To cite this contribution:
Hwang, Sohin, and Pablo de Roulet. ‘Bibliography(chorème)=’ OAR: The Oxford Artistic and Practice Based Research Platform Issue 1 (2017), http://www.oarplatform.com/cover-bibliographychoreme/.
I had an interesting conversation with geographer Pablo de Roulet, who spoke to me about chorèmes. It was inspiring and confusing. Chorèmes describe a very specific kind of subjective and cognitive cartography, which made me wonder, however: how different were these maps from other kinds of cartography that I knew, such as psychogeography? For the cover of this issue, I compiled a bibliography for exploring the question of what chorèmes are – this object in itself functioning as a very subjective and cognitive trace of my exploration. To accompany the cover image, I created an expanded version of the bibliography, with images and links, which can be accessed online. The cover work has been and will be the site of my research. This activity seeks to establish an alternative relationship between acts of research and their publication.
My sketch within Sohin Hwang’s cover work summarises the concept of an urban layer in the context of the study of the temporary implantation of international aid, and its use of space in urban contexts. The concept of an urban layer is used here to denote a variety of spatial practice rather than a space in itself. It includes two major components: built environment and virtual spaces. The part of the layer constituted by the built environment comprises buildings of various orders (housing, work, entertainment) that are used by staff of international organisations. The other part is virtual and represents instructions from the security departments of international organisations regarding where they are allowed to settle, work and more generally go, thus separating the built environment in two, through the invisible line of security evaluation.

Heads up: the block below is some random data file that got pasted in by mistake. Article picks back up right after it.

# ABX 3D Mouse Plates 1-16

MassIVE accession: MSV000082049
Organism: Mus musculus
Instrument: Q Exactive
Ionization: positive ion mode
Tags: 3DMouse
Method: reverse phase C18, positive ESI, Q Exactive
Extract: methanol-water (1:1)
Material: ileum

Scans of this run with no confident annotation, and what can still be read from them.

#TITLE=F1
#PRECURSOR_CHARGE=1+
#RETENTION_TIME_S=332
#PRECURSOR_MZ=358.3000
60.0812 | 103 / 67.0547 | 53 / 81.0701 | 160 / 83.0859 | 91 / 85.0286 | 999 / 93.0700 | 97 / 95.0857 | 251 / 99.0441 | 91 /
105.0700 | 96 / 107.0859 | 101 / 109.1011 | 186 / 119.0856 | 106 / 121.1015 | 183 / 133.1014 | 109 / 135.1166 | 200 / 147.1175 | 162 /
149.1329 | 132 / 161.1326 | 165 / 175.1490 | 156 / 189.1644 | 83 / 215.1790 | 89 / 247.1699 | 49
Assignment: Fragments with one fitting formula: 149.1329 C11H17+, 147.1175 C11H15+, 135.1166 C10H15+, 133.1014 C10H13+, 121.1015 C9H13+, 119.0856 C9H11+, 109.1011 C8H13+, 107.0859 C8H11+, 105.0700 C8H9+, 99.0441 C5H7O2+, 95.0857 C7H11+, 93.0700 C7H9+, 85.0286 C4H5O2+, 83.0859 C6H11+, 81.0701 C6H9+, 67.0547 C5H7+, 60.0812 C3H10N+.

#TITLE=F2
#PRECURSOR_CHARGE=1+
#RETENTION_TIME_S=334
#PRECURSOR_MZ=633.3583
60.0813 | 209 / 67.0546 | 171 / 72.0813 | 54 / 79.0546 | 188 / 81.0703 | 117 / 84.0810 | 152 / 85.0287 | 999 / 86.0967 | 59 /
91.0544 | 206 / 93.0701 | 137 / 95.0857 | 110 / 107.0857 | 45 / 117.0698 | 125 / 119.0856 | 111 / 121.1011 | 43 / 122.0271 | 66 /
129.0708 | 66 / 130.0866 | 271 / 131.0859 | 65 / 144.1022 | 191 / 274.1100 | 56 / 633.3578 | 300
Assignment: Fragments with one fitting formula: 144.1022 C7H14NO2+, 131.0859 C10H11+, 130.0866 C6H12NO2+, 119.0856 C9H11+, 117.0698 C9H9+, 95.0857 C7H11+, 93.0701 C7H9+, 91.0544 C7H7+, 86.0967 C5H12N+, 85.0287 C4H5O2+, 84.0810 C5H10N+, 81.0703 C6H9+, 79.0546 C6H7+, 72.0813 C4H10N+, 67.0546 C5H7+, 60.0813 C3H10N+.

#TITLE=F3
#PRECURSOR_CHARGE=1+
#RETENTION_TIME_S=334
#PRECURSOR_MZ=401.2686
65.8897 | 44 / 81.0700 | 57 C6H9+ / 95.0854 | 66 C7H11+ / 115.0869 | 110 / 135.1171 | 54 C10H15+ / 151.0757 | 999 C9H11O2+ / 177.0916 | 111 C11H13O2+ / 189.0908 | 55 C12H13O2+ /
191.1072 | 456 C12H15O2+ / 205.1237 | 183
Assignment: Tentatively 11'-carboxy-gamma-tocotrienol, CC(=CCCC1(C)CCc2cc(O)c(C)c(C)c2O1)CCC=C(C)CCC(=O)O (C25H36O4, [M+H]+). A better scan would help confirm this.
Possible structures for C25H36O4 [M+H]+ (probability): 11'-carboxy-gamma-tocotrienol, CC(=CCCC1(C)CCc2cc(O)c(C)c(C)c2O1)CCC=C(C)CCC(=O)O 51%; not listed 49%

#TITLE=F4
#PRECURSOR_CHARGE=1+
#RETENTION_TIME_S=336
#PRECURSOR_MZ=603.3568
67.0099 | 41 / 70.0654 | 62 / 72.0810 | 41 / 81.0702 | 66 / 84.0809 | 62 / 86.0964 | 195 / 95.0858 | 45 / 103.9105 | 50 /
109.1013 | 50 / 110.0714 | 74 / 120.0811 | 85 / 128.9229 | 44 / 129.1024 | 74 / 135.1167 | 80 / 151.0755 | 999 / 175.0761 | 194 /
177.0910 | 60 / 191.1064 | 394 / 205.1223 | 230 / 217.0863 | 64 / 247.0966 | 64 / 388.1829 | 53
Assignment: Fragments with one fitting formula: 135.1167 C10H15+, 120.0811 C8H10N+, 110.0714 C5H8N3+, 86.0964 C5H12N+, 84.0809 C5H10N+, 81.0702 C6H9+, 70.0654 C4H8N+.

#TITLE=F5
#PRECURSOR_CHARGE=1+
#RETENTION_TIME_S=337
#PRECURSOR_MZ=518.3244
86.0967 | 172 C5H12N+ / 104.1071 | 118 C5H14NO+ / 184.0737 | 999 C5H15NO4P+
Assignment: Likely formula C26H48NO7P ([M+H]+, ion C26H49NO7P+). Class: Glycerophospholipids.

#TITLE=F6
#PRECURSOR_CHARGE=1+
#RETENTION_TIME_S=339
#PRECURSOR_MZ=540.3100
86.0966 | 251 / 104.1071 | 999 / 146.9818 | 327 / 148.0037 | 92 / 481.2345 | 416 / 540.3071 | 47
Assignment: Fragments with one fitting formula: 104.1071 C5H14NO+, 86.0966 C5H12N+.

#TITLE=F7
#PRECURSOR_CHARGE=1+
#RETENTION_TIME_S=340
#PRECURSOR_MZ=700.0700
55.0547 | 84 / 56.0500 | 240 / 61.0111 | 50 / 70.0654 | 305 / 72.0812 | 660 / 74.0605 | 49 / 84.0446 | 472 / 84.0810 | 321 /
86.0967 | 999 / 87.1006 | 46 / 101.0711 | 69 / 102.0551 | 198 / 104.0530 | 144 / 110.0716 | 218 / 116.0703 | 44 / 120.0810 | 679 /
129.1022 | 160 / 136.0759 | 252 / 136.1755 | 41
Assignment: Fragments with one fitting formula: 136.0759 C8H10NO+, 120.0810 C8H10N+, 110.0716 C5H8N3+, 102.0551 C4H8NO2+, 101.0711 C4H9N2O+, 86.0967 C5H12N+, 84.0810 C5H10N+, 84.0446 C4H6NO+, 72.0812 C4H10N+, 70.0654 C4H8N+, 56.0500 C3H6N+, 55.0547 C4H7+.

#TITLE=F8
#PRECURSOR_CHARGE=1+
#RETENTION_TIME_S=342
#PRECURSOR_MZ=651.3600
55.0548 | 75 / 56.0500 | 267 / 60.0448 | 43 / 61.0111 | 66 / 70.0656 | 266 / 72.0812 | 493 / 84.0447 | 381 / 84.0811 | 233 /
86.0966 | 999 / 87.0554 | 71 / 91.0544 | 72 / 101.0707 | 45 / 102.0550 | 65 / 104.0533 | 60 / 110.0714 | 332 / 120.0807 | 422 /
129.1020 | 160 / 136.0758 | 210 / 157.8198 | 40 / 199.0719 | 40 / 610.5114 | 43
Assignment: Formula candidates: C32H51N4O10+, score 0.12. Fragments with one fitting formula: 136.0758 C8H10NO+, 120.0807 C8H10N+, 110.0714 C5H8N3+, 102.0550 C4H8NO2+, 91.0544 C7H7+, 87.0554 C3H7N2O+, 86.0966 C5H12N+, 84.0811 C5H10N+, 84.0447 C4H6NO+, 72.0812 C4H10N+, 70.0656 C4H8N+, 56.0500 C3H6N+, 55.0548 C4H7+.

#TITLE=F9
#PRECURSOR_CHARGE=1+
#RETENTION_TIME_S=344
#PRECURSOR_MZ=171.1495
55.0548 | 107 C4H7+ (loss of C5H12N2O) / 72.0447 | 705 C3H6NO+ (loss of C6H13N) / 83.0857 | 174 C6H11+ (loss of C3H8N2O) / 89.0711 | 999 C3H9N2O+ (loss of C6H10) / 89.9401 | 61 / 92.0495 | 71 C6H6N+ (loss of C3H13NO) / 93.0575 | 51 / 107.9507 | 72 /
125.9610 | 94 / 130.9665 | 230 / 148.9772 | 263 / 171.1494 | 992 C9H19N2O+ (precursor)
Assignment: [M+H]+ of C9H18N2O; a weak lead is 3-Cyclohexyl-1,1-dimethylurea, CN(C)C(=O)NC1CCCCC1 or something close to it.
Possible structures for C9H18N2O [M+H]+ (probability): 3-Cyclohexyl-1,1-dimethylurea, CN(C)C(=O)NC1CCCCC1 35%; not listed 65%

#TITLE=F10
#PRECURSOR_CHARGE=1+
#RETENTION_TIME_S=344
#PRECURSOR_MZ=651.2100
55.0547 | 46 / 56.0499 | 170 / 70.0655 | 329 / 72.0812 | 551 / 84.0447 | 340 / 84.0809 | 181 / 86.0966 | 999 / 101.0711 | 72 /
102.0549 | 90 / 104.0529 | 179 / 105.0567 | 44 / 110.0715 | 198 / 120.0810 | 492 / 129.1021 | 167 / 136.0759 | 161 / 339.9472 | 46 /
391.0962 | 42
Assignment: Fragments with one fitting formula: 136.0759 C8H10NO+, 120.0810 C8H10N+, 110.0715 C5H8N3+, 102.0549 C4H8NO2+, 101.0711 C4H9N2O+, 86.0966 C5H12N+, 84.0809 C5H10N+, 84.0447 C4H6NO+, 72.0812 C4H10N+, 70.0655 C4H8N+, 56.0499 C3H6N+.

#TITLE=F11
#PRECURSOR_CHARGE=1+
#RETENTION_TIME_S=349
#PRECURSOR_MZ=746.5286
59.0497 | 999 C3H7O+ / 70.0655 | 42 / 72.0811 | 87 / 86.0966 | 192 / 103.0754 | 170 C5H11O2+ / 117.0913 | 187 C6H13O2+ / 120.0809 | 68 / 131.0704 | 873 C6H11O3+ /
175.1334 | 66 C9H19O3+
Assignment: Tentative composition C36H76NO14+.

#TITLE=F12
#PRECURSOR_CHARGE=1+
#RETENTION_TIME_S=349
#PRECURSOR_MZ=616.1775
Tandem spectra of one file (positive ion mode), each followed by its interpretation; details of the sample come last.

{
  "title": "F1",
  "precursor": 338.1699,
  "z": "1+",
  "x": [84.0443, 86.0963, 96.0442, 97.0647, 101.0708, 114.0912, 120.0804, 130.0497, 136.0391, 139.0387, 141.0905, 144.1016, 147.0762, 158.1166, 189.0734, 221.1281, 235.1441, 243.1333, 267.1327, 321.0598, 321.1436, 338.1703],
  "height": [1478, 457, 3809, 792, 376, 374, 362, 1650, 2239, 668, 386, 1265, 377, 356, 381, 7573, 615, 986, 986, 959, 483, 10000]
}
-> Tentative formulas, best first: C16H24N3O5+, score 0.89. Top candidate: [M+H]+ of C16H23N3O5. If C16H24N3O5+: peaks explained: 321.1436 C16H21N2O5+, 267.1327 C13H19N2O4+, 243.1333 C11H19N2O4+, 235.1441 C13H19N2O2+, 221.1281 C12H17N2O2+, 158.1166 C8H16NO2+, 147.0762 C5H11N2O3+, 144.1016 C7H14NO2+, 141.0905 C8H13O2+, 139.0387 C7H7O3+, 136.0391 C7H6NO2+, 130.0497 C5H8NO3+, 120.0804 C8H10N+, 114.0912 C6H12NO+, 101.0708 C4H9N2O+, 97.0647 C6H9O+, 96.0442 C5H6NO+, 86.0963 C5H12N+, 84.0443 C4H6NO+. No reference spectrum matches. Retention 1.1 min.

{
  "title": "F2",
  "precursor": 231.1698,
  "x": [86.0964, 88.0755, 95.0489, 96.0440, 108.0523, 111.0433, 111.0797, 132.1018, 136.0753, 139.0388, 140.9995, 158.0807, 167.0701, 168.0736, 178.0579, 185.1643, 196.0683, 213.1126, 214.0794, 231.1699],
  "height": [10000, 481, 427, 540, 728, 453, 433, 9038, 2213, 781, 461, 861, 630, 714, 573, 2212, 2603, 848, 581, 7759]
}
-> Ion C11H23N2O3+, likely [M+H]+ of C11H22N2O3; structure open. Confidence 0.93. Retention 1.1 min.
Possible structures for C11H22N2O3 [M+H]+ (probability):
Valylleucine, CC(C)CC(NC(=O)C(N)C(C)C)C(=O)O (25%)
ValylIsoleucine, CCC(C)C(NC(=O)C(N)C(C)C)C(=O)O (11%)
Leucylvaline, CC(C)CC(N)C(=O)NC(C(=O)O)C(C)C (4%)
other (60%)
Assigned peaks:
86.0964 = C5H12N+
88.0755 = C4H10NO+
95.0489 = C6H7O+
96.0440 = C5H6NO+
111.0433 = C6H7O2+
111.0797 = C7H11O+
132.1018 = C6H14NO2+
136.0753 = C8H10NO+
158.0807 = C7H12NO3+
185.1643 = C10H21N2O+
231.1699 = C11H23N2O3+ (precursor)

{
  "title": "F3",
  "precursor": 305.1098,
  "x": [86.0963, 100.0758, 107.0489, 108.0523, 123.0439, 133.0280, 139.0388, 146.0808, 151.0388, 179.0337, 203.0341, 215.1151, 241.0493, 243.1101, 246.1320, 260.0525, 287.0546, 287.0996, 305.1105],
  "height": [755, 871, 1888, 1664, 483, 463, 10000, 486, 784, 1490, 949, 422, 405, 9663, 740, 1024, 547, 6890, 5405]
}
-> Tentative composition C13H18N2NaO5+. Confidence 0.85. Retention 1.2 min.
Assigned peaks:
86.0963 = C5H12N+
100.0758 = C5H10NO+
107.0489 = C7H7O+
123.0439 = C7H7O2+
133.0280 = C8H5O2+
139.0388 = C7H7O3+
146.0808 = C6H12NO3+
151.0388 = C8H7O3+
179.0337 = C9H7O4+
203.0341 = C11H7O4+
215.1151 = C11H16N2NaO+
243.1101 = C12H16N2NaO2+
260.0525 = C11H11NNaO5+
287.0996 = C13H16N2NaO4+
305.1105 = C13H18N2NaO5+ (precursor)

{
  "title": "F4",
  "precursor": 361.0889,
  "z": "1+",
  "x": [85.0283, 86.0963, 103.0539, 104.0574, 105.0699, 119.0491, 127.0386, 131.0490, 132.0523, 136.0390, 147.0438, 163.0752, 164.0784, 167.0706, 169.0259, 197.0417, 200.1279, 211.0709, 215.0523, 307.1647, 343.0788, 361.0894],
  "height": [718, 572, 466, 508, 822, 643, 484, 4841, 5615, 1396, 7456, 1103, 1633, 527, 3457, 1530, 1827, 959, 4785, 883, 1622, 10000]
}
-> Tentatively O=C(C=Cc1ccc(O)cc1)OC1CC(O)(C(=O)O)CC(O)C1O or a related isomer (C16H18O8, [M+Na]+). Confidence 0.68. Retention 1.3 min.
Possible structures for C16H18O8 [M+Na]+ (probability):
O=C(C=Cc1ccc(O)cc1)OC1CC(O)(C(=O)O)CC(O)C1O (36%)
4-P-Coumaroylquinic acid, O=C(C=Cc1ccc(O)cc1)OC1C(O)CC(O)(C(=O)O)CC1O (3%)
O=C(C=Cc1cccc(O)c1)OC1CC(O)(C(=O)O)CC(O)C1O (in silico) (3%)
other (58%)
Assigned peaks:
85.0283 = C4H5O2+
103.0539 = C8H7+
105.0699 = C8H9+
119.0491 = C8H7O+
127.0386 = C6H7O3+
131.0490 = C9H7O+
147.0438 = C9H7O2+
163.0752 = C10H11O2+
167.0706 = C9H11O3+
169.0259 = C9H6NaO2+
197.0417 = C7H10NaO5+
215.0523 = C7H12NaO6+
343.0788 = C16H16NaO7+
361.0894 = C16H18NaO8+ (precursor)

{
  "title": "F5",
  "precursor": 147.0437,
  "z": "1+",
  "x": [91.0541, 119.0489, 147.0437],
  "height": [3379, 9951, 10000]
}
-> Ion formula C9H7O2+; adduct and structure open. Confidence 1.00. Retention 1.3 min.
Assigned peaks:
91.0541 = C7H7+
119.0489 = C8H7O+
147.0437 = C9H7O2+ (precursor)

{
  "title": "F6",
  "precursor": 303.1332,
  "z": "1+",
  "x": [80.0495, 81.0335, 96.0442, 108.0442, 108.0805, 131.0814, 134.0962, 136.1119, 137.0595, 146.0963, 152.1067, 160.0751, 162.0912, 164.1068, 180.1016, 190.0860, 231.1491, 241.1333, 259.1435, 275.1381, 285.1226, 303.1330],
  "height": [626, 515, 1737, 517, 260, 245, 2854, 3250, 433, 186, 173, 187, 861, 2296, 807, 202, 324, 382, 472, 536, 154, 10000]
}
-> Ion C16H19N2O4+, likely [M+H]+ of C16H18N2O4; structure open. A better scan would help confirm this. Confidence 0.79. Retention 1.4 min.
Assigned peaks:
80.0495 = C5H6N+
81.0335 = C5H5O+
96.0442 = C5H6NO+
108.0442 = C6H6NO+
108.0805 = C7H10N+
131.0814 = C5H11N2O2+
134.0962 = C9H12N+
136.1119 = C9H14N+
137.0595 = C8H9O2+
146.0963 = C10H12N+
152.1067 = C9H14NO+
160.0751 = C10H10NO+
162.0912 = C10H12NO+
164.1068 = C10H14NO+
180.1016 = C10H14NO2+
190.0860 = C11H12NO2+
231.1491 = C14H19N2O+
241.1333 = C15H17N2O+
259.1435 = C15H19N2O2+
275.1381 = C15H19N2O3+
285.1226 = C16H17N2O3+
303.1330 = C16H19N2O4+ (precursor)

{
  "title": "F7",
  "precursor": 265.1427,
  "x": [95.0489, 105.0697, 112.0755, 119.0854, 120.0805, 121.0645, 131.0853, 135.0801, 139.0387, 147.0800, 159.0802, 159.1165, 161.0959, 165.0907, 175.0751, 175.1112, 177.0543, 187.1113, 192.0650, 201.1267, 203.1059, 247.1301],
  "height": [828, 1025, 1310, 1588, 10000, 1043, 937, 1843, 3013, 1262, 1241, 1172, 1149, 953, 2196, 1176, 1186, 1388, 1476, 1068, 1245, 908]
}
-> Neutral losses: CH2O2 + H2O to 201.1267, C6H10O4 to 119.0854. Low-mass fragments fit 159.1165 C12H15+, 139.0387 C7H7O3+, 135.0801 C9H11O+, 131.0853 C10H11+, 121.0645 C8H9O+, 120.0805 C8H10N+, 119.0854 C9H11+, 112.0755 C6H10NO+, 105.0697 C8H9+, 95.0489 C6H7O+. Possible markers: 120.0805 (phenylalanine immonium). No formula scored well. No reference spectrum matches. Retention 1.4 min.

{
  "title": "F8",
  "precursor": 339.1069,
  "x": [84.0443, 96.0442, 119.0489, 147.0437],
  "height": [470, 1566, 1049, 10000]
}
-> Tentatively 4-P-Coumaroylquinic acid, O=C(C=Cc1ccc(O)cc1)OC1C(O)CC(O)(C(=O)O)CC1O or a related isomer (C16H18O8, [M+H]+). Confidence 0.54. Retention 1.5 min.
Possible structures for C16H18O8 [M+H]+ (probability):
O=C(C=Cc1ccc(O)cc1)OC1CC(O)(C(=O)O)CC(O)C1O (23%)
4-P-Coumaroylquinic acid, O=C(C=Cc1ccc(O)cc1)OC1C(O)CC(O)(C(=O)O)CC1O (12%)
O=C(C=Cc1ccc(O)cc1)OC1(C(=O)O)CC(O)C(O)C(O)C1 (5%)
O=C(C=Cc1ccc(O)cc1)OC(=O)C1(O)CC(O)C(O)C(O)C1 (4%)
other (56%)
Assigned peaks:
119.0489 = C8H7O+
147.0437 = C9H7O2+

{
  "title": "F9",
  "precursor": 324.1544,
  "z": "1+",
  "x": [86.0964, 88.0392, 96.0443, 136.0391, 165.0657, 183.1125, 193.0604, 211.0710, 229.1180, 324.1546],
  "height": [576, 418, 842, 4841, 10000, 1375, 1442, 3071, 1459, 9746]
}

As a site of research, this particular urban layer is the starting viewpoint, while the relation between this layer and the local environment constitutes the object of study of my doctoral dissertation. The sketch can be compared to chorèmes, which use graphic semiology as detached from topographical maps. Chorèmes were first employed and theorised by geographer Roger Brunet during the 1980s.1 The detachment from the map allows an emphasis on spatial relations as much as on the development of generalised models for spatial phenomena.
Pablo de Roulet
1. Roger Brunet, ‘La Carte-Modèle et Les Chorèmes,’ Mappemonde 86:4 (1986): 2–6.
Sohin Hwang is an artist who makes performance, video, and books. She is currently a doctoral candidate at the Ruskin School of Art, University of Oxford.
Pablo de Roulet is a PhD candidate at the University of Geneva. He works on the geography of international aid in countries witnessing political crisis, using mixed qualitative and quantitative methods. The sites of research for his dissertation are the cities of Bamako, Juba and Nairobi.